Author Topic: Marriage bonds  (Read 565 times)

Offline izzy41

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Marriage bonds
« on: Saturday 21 May 22 15:14 BST (UK) »
I have seen a few marriage licences from the 18th early 19th c, the bond amount for most i have seen have been around 100 to 300.  However i have received the licence for my 4th x Great Grandparents and it is for 1000.  Does this mean anything, i have never seen one so expensive a bond before.  My theory on this couple is that she was 19yrs old and from a very wealthy family, i think the family felt that she married beneath herself.  I cannot find much on him at all other than the fact that he was a Corn Factor, he signed the bond along with her father, so i think he was much older than her and the family were not best pleased about the union - this was in 1789. 

Offline Guy Etchells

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Re: Marriage bonds
« Reply #1 on: Sunday 22 May 22 09:28 BST (UK) »
I am not really sure what you mean?

A marriage bond was simply a device to ensure the groom (or rather the couple) did not falsify his allegation.
A marriage allegation was a document in which the couple or often just the groom alleged that there were no impediment to the marriage.
As long as the truth was told it was never paid.
If I have read what you have written correctly it is the opposite of your conclusion, the father was very happy with the groom as he has signed to pay the bond if required to do so and the groom does not or cannot.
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Offline Andrew Tarr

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Re: Marriage bonds
« Reply #2 on: Sunday 22 May 22 13:39 BST (UK) »
Presumably if the girl was 19 her father could have forbidden the marriage anyway ? Perhaps she was in the family way and any child was being legitimised - not necessarily by the true father ?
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Online coombs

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Re: Marriage bonds
« Reply #3 on: Sunday 22 May 22 15:28 BST (UK) »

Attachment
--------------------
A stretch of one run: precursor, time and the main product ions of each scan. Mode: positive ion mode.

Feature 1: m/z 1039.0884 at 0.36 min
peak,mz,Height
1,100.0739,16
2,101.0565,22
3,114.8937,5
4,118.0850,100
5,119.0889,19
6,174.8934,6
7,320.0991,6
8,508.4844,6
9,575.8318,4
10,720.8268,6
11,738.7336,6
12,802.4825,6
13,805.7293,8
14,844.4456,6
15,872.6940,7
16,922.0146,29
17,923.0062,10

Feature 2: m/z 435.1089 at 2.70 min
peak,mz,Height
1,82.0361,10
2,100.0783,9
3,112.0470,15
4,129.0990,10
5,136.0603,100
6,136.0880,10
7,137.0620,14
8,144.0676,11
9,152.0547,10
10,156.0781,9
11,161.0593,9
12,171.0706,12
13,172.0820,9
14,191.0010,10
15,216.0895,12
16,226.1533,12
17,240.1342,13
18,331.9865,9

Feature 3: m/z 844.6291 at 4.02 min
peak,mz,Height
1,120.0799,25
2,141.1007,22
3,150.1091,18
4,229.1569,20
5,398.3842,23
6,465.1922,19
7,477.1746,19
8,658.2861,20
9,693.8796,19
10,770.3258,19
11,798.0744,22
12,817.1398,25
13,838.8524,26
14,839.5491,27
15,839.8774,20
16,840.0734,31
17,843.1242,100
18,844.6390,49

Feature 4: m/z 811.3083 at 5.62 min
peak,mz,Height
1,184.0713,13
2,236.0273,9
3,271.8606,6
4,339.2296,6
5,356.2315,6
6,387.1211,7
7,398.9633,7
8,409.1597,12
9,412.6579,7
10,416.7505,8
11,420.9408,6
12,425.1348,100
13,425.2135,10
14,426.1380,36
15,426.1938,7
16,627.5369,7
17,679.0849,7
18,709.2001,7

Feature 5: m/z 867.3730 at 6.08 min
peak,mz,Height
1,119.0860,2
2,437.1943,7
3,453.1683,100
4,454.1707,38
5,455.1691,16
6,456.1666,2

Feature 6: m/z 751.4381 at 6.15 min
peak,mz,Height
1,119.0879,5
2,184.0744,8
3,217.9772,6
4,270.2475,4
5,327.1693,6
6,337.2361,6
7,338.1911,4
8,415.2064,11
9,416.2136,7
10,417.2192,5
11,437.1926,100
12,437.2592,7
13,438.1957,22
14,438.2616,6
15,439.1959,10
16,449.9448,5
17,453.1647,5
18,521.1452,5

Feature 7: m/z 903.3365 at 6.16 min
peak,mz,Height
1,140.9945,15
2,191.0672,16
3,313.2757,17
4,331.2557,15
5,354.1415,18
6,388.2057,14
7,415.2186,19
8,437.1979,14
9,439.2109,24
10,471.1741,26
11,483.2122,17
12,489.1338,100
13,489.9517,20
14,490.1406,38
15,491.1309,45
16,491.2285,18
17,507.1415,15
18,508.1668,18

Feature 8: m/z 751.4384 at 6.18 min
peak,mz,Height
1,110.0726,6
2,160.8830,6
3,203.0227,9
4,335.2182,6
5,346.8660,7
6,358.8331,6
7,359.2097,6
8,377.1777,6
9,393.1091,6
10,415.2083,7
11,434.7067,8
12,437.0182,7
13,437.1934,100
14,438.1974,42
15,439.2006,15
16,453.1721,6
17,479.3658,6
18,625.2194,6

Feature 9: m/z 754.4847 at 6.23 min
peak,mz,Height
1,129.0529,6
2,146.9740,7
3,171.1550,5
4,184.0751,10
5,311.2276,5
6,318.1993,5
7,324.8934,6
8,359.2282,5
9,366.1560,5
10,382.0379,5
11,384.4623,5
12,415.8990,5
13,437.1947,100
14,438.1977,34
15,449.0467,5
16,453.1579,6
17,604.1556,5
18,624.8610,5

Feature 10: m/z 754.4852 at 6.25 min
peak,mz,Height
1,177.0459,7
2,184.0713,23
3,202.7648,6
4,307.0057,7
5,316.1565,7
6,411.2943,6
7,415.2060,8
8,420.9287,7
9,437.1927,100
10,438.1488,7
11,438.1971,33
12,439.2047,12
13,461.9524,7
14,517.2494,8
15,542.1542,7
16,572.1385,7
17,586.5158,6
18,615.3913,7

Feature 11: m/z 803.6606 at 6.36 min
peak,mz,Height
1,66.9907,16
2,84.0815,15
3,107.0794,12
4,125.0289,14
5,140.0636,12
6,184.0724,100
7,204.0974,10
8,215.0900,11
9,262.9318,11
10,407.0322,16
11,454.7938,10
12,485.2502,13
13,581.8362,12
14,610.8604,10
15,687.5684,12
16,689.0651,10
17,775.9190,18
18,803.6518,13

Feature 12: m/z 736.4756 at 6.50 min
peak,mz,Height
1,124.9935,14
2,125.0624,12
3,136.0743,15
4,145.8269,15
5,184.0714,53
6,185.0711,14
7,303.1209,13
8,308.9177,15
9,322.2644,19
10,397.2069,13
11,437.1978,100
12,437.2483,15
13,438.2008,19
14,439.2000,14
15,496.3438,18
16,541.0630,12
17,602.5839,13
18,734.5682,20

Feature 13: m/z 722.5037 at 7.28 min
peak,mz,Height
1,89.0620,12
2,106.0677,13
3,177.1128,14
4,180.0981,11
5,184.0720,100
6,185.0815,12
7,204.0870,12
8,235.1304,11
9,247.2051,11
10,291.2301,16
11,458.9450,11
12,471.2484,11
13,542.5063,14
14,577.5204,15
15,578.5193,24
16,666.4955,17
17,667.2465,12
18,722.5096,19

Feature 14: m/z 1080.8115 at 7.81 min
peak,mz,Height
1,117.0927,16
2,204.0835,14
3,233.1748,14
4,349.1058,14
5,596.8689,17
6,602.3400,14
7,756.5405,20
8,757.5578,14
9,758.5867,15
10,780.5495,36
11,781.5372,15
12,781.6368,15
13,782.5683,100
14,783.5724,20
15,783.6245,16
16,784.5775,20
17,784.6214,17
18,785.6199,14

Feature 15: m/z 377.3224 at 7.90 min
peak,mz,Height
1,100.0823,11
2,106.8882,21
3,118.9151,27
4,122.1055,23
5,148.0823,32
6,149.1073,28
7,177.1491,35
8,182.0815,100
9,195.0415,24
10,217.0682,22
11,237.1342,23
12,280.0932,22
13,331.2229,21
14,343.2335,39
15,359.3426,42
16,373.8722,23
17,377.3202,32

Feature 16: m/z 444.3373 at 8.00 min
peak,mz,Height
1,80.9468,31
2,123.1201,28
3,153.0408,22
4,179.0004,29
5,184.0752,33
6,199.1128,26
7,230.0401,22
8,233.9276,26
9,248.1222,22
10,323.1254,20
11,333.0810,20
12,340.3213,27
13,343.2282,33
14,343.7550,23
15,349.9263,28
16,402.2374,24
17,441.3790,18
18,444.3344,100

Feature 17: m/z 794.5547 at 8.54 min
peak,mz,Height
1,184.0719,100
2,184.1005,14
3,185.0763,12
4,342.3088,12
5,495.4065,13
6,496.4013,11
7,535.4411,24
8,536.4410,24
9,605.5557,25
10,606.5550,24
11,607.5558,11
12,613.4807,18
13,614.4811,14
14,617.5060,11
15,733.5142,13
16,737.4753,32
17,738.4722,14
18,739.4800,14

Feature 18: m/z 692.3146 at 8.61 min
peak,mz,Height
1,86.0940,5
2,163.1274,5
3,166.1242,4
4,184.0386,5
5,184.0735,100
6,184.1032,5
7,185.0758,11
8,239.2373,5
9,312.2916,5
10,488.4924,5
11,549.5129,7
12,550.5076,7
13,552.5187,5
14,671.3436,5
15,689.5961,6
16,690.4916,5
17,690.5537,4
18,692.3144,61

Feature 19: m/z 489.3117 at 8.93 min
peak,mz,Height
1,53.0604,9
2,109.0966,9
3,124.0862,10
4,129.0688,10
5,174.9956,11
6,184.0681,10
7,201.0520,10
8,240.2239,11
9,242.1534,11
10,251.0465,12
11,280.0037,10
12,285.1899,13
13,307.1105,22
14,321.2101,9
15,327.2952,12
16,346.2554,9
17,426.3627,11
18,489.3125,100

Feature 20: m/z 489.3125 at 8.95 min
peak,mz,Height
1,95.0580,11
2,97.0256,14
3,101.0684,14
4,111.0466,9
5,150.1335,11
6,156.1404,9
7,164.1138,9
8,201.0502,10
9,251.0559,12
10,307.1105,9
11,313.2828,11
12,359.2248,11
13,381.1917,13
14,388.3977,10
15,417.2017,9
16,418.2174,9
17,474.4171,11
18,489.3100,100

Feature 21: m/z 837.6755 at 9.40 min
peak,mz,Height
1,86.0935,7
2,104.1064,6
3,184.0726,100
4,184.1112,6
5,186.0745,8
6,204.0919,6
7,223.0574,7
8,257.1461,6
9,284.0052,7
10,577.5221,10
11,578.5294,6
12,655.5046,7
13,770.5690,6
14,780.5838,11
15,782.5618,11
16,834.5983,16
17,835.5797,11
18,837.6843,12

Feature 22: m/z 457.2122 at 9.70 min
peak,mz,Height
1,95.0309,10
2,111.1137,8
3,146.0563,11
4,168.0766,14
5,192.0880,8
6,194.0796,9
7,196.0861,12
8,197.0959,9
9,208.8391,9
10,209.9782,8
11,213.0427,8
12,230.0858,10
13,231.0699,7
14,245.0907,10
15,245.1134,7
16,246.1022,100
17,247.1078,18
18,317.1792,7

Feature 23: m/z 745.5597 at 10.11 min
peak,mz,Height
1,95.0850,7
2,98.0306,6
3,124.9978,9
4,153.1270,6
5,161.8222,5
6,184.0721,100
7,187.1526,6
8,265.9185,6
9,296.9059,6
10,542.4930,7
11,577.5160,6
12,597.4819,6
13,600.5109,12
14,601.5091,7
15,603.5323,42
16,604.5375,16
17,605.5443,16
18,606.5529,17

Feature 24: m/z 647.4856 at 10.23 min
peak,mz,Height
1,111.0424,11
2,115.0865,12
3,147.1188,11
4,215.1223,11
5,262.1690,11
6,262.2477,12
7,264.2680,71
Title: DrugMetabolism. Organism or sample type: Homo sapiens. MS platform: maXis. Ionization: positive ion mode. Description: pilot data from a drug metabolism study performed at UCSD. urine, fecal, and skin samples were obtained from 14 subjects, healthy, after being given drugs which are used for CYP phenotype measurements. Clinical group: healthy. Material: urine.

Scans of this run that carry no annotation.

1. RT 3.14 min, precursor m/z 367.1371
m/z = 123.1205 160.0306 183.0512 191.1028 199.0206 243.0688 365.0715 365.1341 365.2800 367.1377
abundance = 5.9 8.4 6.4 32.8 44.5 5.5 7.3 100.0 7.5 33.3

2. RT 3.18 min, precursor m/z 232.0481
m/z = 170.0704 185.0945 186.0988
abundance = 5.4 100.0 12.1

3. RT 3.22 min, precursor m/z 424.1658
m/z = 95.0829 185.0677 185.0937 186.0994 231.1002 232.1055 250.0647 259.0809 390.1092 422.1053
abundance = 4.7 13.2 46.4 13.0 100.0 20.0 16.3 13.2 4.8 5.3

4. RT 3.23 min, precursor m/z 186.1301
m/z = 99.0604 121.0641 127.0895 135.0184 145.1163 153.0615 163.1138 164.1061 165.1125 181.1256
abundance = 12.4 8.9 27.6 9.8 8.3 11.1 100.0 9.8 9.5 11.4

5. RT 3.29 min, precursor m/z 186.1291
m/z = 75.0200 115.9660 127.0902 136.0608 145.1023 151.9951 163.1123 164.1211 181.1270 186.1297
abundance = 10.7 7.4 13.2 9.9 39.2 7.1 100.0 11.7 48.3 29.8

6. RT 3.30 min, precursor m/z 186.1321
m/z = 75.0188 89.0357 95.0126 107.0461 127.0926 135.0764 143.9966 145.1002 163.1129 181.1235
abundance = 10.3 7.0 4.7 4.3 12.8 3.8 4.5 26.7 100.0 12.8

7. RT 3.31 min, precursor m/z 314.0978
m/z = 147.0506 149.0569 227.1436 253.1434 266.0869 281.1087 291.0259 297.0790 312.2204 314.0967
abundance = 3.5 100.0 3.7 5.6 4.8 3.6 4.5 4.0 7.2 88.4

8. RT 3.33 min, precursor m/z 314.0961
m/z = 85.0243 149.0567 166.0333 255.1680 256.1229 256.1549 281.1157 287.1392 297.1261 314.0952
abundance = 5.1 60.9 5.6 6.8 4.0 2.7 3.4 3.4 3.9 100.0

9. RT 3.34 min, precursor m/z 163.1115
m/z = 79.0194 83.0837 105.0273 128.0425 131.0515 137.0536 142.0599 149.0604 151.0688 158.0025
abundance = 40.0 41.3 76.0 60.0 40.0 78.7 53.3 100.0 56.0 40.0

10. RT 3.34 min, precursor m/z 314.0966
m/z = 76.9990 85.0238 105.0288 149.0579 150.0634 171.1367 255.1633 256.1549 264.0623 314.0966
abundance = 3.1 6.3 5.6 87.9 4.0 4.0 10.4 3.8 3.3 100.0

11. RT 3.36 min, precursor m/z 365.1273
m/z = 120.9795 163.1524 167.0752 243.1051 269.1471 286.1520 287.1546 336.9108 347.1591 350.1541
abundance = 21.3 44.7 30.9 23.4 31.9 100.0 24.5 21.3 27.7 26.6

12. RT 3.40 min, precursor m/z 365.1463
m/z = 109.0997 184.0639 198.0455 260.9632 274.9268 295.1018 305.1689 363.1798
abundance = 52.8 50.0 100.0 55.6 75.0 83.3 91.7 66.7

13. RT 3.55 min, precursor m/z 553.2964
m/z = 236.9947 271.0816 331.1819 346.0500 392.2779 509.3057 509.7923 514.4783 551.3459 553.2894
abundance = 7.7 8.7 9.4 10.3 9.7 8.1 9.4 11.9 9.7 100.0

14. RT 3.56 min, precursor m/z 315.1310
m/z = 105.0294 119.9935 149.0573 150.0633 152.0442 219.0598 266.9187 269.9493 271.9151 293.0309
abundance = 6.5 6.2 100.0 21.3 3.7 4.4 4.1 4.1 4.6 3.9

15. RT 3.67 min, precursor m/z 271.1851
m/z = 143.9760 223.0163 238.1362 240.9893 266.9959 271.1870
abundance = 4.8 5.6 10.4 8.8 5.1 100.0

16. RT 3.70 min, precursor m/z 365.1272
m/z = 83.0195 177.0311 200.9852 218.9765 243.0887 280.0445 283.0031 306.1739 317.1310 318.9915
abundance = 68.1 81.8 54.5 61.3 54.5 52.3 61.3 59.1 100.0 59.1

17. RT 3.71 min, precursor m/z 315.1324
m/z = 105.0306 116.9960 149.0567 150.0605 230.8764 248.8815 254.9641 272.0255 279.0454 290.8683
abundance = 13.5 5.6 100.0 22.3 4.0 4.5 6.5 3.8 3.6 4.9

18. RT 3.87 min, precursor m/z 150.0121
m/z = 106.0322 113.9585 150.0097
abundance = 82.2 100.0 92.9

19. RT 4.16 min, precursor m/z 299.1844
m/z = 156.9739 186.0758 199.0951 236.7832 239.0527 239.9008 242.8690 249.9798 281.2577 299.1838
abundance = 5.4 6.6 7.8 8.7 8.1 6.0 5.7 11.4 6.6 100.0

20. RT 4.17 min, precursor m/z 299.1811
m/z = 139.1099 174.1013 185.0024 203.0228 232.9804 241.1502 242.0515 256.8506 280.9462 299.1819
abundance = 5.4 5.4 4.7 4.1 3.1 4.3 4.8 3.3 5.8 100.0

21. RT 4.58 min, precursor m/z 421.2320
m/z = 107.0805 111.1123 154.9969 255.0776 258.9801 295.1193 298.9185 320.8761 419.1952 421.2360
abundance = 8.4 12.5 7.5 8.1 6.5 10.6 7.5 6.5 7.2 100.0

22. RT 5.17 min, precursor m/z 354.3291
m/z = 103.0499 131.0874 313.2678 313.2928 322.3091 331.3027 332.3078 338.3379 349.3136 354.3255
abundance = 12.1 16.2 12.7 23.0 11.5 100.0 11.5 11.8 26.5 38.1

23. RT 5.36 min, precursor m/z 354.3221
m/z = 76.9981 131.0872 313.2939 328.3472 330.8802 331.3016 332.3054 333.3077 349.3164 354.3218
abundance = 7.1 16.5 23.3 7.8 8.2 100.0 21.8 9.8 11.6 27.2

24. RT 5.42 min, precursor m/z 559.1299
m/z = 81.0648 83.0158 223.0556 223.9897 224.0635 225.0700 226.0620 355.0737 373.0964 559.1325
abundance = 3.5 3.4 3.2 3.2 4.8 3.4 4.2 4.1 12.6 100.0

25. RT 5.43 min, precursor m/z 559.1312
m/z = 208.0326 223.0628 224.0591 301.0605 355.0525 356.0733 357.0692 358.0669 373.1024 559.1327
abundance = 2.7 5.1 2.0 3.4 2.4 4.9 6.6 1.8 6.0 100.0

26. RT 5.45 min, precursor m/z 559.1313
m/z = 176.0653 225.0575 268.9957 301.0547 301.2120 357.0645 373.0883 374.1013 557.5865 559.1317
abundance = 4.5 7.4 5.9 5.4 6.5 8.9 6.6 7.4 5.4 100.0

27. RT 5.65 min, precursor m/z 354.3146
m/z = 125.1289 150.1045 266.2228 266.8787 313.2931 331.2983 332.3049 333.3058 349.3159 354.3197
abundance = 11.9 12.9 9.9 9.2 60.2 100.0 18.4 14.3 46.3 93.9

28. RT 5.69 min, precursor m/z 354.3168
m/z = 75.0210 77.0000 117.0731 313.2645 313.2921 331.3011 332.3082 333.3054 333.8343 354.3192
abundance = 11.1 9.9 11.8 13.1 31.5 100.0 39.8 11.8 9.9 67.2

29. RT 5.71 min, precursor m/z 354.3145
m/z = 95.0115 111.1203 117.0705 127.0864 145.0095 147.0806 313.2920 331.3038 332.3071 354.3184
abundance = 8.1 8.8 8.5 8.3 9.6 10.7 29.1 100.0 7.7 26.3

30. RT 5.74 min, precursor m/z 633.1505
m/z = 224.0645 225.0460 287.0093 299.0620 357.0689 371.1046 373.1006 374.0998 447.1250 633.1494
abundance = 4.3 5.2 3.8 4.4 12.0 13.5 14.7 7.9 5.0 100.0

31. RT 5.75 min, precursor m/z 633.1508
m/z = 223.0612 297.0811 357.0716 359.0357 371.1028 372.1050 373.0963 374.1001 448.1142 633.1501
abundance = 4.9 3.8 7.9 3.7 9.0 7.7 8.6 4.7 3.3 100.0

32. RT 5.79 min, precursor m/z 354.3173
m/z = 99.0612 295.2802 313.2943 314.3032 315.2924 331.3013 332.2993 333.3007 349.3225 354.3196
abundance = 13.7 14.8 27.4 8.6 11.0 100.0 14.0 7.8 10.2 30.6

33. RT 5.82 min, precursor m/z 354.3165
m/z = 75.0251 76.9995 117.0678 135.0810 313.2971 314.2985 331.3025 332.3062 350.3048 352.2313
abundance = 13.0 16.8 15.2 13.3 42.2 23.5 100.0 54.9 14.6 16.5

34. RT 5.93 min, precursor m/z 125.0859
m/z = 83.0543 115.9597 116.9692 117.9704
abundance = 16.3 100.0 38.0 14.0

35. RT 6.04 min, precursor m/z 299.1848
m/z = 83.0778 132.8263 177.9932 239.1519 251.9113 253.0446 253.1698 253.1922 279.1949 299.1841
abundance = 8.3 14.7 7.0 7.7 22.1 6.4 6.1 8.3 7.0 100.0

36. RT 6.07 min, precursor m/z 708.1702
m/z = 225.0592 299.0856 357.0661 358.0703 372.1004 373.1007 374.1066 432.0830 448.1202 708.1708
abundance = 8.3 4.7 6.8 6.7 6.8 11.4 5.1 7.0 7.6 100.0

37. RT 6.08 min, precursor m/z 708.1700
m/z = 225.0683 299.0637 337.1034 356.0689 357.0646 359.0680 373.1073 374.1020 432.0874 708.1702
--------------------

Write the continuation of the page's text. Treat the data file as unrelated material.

Presumably if the girl was 19 her father could have forbidden the marriage anyway ? Perhaps she was in the family way and any child was being legitimised - not necessarily by the true father ?

So what you are saying is that many pregnant young unmarried women were married off to any man available, to "legitimise" the baby, so as to make an honest woman of her?  :-\ I feel that is less common than you think.

NPE rates are about 1 to 2% in marriage, so I say about the same for pregnant women marrying. I feel the phrase "shotgun" wedding is true. And many married once they knew fertility was proven.
Researching:

LONDON, Coombs, Roberts, Auber, Helsdon, Fradine, Morin, Goodacre
DORSET Coombs, Munday
NORFOLK Helsdon, Riches, Harbord, Budery
KENT Roberts, Goodacre
SUSSEX Walder, Boniface, Dinnage, Standen, Lee, Botten, Wickham, Jupp
SUFFOLK Titshall, Frost, Fairweather, Mayhew, Archer, Eade, Scarfe
DURHAM Stewart, Musgrave, Wilson, Forster
SCOTLAND Stewart in Selkirk
USA Musgrave, Saix
ESSEX Cornwell, Stock, Quilter, Lawrence, Whale, Clift
OXON Edgington, Smith, Inkpen, Snell, Batten, Brain


Offline Andrew Tarr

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Re: Marriage bonds
« Reply #4 on: Sunday 22 May 22 15:36 BST (UK) »
Presumably if the girl was 19 her father could have forbidden the marriage anyway ? Perhaps she was in the family way and any child was being legitimised - not necessarily by the true father ?

So what you are saying is that many pregnant young unmarried women were married off to any man available, to "legitimise" the baby, so as to make an honest woman of her?  :-\ I feel that is less common than you think.